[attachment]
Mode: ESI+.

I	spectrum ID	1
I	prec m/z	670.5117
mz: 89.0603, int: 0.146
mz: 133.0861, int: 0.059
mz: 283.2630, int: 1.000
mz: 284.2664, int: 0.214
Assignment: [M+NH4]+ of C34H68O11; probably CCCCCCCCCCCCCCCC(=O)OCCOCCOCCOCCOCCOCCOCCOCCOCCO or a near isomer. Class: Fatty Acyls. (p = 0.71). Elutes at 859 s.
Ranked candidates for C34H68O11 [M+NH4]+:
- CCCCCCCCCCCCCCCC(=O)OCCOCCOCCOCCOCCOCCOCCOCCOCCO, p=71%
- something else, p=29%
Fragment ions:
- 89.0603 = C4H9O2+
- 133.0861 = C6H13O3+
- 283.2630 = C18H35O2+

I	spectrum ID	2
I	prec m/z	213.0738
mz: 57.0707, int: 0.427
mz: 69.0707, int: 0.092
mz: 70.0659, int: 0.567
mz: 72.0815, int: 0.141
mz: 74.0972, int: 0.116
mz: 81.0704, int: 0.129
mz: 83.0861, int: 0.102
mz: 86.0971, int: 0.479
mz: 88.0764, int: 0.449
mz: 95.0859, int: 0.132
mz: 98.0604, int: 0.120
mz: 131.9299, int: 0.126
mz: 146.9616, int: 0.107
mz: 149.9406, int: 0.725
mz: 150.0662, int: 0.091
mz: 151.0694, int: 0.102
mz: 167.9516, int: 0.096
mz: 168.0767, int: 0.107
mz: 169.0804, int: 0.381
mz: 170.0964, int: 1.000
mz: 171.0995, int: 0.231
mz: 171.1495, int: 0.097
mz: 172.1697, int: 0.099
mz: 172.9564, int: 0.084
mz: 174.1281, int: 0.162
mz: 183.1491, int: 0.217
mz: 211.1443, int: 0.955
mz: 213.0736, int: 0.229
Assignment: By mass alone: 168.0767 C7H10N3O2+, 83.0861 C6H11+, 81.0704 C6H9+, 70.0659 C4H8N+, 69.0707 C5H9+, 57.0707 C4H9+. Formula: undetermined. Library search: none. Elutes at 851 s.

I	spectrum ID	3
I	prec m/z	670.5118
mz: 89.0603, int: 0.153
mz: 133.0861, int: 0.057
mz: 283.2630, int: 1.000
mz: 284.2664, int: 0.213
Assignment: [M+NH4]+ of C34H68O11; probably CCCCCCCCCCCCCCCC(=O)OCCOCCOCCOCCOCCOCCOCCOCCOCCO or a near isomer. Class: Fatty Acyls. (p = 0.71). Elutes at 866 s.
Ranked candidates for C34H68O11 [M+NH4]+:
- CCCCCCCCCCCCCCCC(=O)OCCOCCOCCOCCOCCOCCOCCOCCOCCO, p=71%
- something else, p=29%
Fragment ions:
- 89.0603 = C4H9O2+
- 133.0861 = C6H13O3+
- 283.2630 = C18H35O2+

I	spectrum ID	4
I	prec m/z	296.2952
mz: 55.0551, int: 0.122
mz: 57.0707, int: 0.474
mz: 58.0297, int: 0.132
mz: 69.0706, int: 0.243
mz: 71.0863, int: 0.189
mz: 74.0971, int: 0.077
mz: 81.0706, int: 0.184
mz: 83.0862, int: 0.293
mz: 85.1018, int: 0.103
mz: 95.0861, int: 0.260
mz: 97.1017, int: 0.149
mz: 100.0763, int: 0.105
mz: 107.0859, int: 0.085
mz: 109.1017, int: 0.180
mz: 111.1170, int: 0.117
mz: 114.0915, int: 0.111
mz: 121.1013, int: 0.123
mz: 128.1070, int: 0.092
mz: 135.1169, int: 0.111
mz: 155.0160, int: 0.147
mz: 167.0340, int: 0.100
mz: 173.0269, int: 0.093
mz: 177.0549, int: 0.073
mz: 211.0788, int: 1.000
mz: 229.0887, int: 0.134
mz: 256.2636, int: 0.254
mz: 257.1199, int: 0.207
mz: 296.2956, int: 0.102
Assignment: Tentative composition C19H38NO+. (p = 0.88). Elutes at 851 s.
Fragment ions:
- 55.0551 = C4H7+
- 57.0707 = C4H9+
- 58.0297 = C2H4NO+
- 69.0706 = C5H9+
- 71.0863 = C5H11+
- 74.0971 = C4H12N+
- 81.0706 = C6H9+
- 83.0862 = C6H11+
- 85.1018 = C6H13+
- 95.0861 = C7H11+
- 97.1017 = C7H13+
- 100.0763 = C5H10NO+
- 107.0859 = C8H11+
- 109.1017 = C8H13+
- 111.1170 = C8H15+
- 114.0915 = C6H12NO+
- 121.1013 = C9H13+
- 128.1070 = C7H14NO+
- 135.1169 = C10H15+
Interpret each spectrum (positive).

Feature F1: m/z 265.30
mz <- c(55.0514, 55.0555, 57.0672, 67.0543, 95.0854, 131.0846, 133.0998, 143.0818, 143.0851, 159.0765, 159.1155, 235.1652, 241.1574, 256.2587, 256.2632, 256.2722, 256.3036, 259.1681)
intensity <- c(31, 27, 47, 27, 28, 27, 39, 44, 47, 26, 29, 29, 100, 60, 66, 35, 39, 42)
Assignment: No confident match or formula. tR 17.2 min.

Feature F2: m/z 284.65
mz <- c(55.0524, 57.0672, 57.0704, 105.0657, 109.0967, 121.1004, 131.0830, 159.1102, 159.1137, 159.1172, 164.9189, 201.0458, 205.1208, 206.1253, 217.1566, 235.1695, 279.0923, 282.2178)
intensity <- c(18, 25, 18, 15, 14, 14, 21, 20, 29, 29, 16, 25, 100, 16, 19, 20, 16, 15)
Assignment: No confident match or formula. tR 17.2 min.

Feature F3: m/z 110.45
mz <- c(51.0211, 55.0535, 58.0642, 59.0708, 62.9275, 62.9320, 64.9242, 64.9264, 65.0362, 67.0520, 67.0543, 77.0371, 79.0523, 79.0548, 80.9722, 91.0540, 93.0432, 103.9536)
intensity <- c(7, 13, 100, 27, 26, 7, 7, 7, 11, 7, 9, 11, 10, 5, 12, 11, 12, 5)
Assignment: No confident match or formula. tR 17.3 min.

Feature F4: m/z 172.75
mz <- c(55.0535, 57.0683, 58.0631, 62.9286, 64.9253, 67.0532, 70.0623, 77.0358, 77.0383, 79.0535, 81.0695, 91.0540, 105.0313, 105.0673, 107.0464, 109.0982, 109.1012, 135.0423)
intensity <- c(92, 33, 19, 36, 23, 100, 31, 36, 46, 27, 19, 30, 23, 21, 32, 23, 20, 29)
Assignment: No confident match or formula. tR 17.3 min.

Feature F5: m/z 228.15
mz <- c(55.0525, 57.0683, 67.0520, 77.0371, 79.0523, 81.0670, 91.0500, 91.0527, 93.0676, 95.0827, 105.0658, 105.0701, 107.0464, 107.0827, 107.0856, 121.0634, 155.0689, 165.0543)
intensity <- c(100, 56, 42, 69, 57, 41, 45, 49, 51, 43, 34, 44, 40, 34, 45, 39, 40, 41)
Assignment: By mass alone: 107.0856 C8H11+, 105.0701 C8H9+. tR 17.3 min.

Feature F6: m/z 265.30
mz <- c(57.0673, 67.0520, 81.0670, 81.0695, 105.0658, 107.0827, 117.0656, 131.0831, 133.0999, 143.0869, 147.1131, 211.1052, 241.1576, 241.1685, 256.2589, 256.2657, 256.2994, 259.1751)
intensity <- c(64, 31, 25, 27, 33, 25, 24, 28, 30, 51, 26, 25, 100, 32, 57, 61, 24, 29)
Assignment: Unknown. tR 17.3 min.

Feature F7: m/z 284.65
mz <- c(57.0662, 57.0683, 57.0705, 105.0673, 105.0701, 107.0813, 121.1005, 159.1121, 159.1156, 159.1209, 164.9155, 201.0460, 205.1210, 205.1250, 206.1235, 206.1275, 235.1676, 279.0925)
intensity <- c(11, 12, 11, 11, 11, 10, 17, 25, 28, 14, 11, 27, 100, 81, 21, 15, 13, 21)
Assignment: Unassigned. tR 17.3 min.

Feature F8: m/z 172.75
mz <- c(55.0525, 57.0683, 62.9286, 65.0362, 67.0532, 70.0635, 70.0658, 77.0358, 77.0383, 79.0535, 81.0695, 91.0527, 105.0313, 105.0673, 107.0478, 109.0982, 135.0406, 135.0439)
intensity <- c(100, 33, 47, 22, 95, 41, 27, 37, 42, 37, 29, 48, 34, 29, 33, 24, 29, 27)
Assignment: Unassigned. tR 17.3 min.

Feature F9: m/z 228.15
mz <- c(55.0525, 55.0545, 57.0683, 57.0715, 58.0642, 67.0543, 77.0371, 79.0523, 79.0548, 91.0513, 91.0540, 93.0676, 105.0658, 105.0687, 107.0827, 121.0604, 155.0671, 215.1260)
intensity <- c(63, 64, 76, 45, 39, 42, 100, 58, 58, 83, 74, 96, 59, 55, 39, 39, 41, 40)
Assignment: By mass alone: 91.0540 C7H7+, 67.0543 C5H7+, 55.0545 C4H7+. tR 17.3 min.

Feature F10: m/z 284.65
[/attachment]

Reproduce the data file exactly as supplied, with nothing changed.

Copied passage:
Mode: ESI+.

I	spectrum ID	1
I	prec m/z	670.5117
mz: 89.0603, int: 0.146
mz: 133.0861, int: 0.059
mz: 283.2630, int: 1.000
mz: 284.2664, int: 0.214
Assignment: [M+NH4]+ of C34H68O11; probably CCCCCCCCCCCCCCCC(=O)OCCOCCOCCOCCOCCOCCOCCOCCOCCO or a near isomer. Class: Fatty Acyls. (p = 0.71). Elutes at 859 s.
Ranked candidates for C34H68O11 [M+NH4]+:
- CCCCCCCCCCCCCCCC(=O)OCCOCCOCCOCCOCCOCCOCCOCCOCCO, p=71%
- something else, p=29%
Fragment ions:
- 89.0603 = C4H9O2+
- 133.0861 = C6H13O3+
- 283.2630 = C18H35O2+

I	spectrum ID	2
I	prec m/z	213.0738
mz: 57.0707, int: 0.427
mz: 69.0707, int: 0.092
mz: 70.0659, int: 0.567
mz: 72.0815, int: 0.141
mz: 74.0972, int: 0.116
mz: 81.0704, int: 0.129
mz: 83.0861, int: 0.102
mz: 86.0971, int: 0.479
mz: 88.0764, int: 0.449
mz: 95.0859, int: 0.132
mz: 98.0604, int: 0.120
mz: 131.9299, int: 0.126
mz: 146.9616, int: 0.107
mz: 149.9406, int: 0.725
mz: 150.0662, int: 0.091
mz: 151.0694, int: 0.102
mz: 167.9516, int: 0.096
mz: 168.0767, int: 0.107
mz: 169.0804, int: 0.381
mz: 170.0964, int: 1.000
mz: 171.0995, int: 0.231
mz: 171.1495, int: 0.097
mz: 172.1697, int: 0.099
mz: 172.9564, int: 0.084
mz: 174.1281, int: 0.162
mz: 183.1491, int: 0.217
mz: 211.1443, int: 0.955
mz: 213.0736, int: 0.229
Assignment: By mass alone: 168.0767 C7H10N3O2+, 83.0861 C6H11+, 81.0704 C6H9+, 70.0659 C4H8N+, 69.0707 C5H9+, 57.0707 C4H9+. Formula: undetermined. Library search: none. Elutes at 851 s.

I	spectrum ID	3
I	prec m/z	670.5118
mz: 89.0603, int: 0.153
mz: 133.0861, int: 0.057
mz: 283.2630, int: 1.000
mz: 284.2664, int: 0.213
Assignment: [M+NH4]+ of C34H68O11; probably CCCCCCCCCCCCCCCC(=O)OCCOCCOCCOCCOCCOCCOCCOCCOCCO or a near isomer. Class: Fatty Acyls. (p = 0.71). Elutes at 866 s.
Ranked candidates for C34H68O11 [M+NH4]+:
- CCCCCCCCCCCCCCCC(=O)OCCOCCOCCOCCOCCOCCOCCOCCOCCO, p=71%
- something else, p=29%
Fragment ions:
- 89.0603 = C4H9O2+
- 133.0861 = C6H13O3+
- 283.2630 = C18H35O2+

I	spectrum ID	4
I	prec m/z	296.2952
mz: 55.0551, int: 0.122
mz: 57.0707, int: 0.474
mz: 58.0297, int: 0.132
mz: 69.0706, int: 0.243
mz: 71.0863, int: 0.189
mz: 74.0971, int: 0.077
mz: 81.0706, int: 0.184
mz: 83.0862, int: 0.293
mz: 85.1018, int: 0.103
mz: 95.0861, int: 0.260
mz: 97.1017, int: 0.149
mz: 100.0763, int: 0.105
mz: 107.0859, int: 0.085
mz: 109.1017, int: 0.180
mz: 111.1170, int: 0.117
mz: 114.0915, int: 0.111
mz: 121.1013, int: 0.123
mz: 128.1070, int: 0.092
mz: 135.1169, int: 0.111
mz: 155.0160, int: 0.147
mz: 167.0340, int: 0.100
mz: 173.0269, int: 0.093
mz: 177.0549, int: 0.073
mz: 211.0788, int: 1.000
mz: 229.0887, int: 0.134
mz: 256.2636, int: 0.254
mz: 257.1199, int: 0.207
mz: 296.2956, int: 0.102
Assignment: Tentative composition C19H38NO+. (p = 0.88). Elutes at 851 s.
Fragment ions:
- 55.0551 = C4H7+
- 57.0707 = C4H9+
- 58.0297 = C2H4NO+
- 69.0706 = C5H9+
- 71.0863 = C5H11+
- 74.0971 = C4H12N+
- 81.0706 = C6H9+
- 83.0862 = C6H11+
- 85.1018 = C6H13+
- 95.0861 = C7H11+
- 97.1017 = C7H13+
- 100.0763 = C5H10NO+
- 107.0859 = C8H11+
- 109.1017 = C8H13+
- 111.1170 = C8H15+
- 114.0915 = C6H12NO+
- 121.1013 = C9H13+
- 128.1070 = C7H14NO+
- 135.1169 = C10H15+
Interpret each spectrum (positive).

Feature F1: m/z 265.30
mz <- c(55.0514, 55.0555, 57.0672, 67.0543, 95.0854, 131.0846, 133.0998, 143.0818, 143.0851, 159.0765, 159.1155, 235.1652, 241.1574, 256.2587, 256.2632, 256.2722, 256.3036, 259.1681)
intensity <- c(31, 27, 47, 27, 28, 27, 39, 44, 47, 26, 29, 29, 100, 60, 66, 35, 39, 42)
Assignment: No confident match or formula. tR 17.2 min.

Feature F2: m/z 284.65
mz <- c(55.0524, 57.0672, 57.0704, 105.0657, 109.0967, 121.1004, 131.0830, 159.1102, 159.1137, 159.1172, 164.9189, 201.0458, 205.1208, 206.1253, 217.1566, 235.1695, 279.0923, 282.2178)
intensity <- c(18, 25, 18, 15, 14, 14, 21, 20, 29, 29, 16, 25, 100, 16, 19, 20, 16, 15)
Assignment: No confident match or formula. tR 17.2 min.

Feature F3: m/z 110.45
mz <- c(51.0211, 55.0535, 58.0642, 59.0708, 62.9275, 62.9320, 64.9242, 64.9264, 65.0362, 67.0520, 67.0543, 77.0371, 79.0523, 79.0548, 80.9722, 91.0540, 93.0432, 103.9536)
intensity <- c(7, 13, 100, 27, 26, 7, 7, 7, 11, 7, 9, 11, 10, 5, 12, 11, 12, 5)
Assignment: No confident match or formula. tR 17.3 min.

Feature F4: m/z 172.75
mz <- c(55.0535, 57.0683, 58.0631, 62.9286, 64.9253, 67.0532, 70.0623, 77.0358, 77.0383, 79.0535, 81.0695, 91.0540, 105.0313, 105.0673, 107.0464, 109.0982, 109.1012, 135.0423)
intensity <- c(92, 33, 19, 36, 23, 100, 31, 36, 46, 27, 19, 30, 23, 21, 32, 23, 20, 29)
Assignment: No confident match or formula. tR 17.3 min.

Feature F5: m/z 228.15
mz <- c(55.0525, 57.0683, 67.0520, 77.0371, 79.0523, 81.0670, 91.0500, 91.0527, 93.0676, 95.0827, 105.0658, 105.0701, 107.0464, 107.0827, 107.0856, 121.0634, 155.0689, 165.0543)
intensity <- c(100, 56, 42, 69, 57, 41, 45, 49, 51, 43, 34, 44, 40, 34, 45, 39, 40, 41)
Assignment: By mass alone: 107.0856 C8H11+, 105.0701 C8H9+. tR 17.3 min.

Feature F6: m/z 265.30
mz <- c(57.0673, 67.0520, 81.0670, 81.0695, 105.0658, 107.0827, 117.0656, 131.0831, 133.0999, 143.0869, 147.1131, 211.1052, 241.1576, 241.1685, 256.2589, 256.2657, 256.2994, 259.1751)
intensity <- c(64, 31, 25, 27, 33, 25, 24, 28, 30, 51, 26, 25, 100, 32, 57, 61, 24, 29)
Assignment: Unknown. tR 17.3 min.

Feature F7: m/z 284.65
mz <- c(57.0662, 57.0683, 57.0705, 105.0673, 105.0701, 107.0813, 121.1005, 159.1121, 159.1156, 159.1209, 164.9155, 201.0460, 205.1210, 205.1250, 206.1235, 206.1275, 235.1676, 279.0925)
intensity <- c(11, 12, 11, 11, 11, 10, 17, 25, 28, 14, 11, 27, 100, 81, 21, 15, 13, 21)
Assignment: Unassigned. tR 17.3 min.

Feature F8: m/z 172.75
mz <- c(55.0525, 57.0683, 62.9286, 65.0362, 67.0532, 70.0635, 70.0658, 77.0358, 77.0383, 79.0535, 81.0695, 91.0527, 105.0313, 105.0673, 107.0478, 109.0982, 135.0406, 135.0439)
intensity <- c(100, 33, 47, 22, 95, 41, 27, 37, 42, 37, 29, 48, 34, 29, 33, 24, 29, 27)
Assignment: Unassigned. tR 17.3 min.

Feature F9: m/z 228.15
mz <- c(55.0525, 55.0545, 57.0683, 57.0715, 58.0642, 67.0543, 77.0371, 79.0523, 79.0548, 91.0513, 91.0540, 93.0676, 105.0658, 105.0687, 107.0827, 121.0604, 155.0671, 215.1260)
intensity <- c(63, 64, 76, 45, 39, 42, 100, 58, 58, 83, 74, 96, 59, 55, 39, 39, 41, 40)
Assignment: By mass alone: 91.0540 C7H7+, 67.0543 C5H7+, 55.0545 C4H7+. tR 17.3 min.

Feature F10: m/z 284.65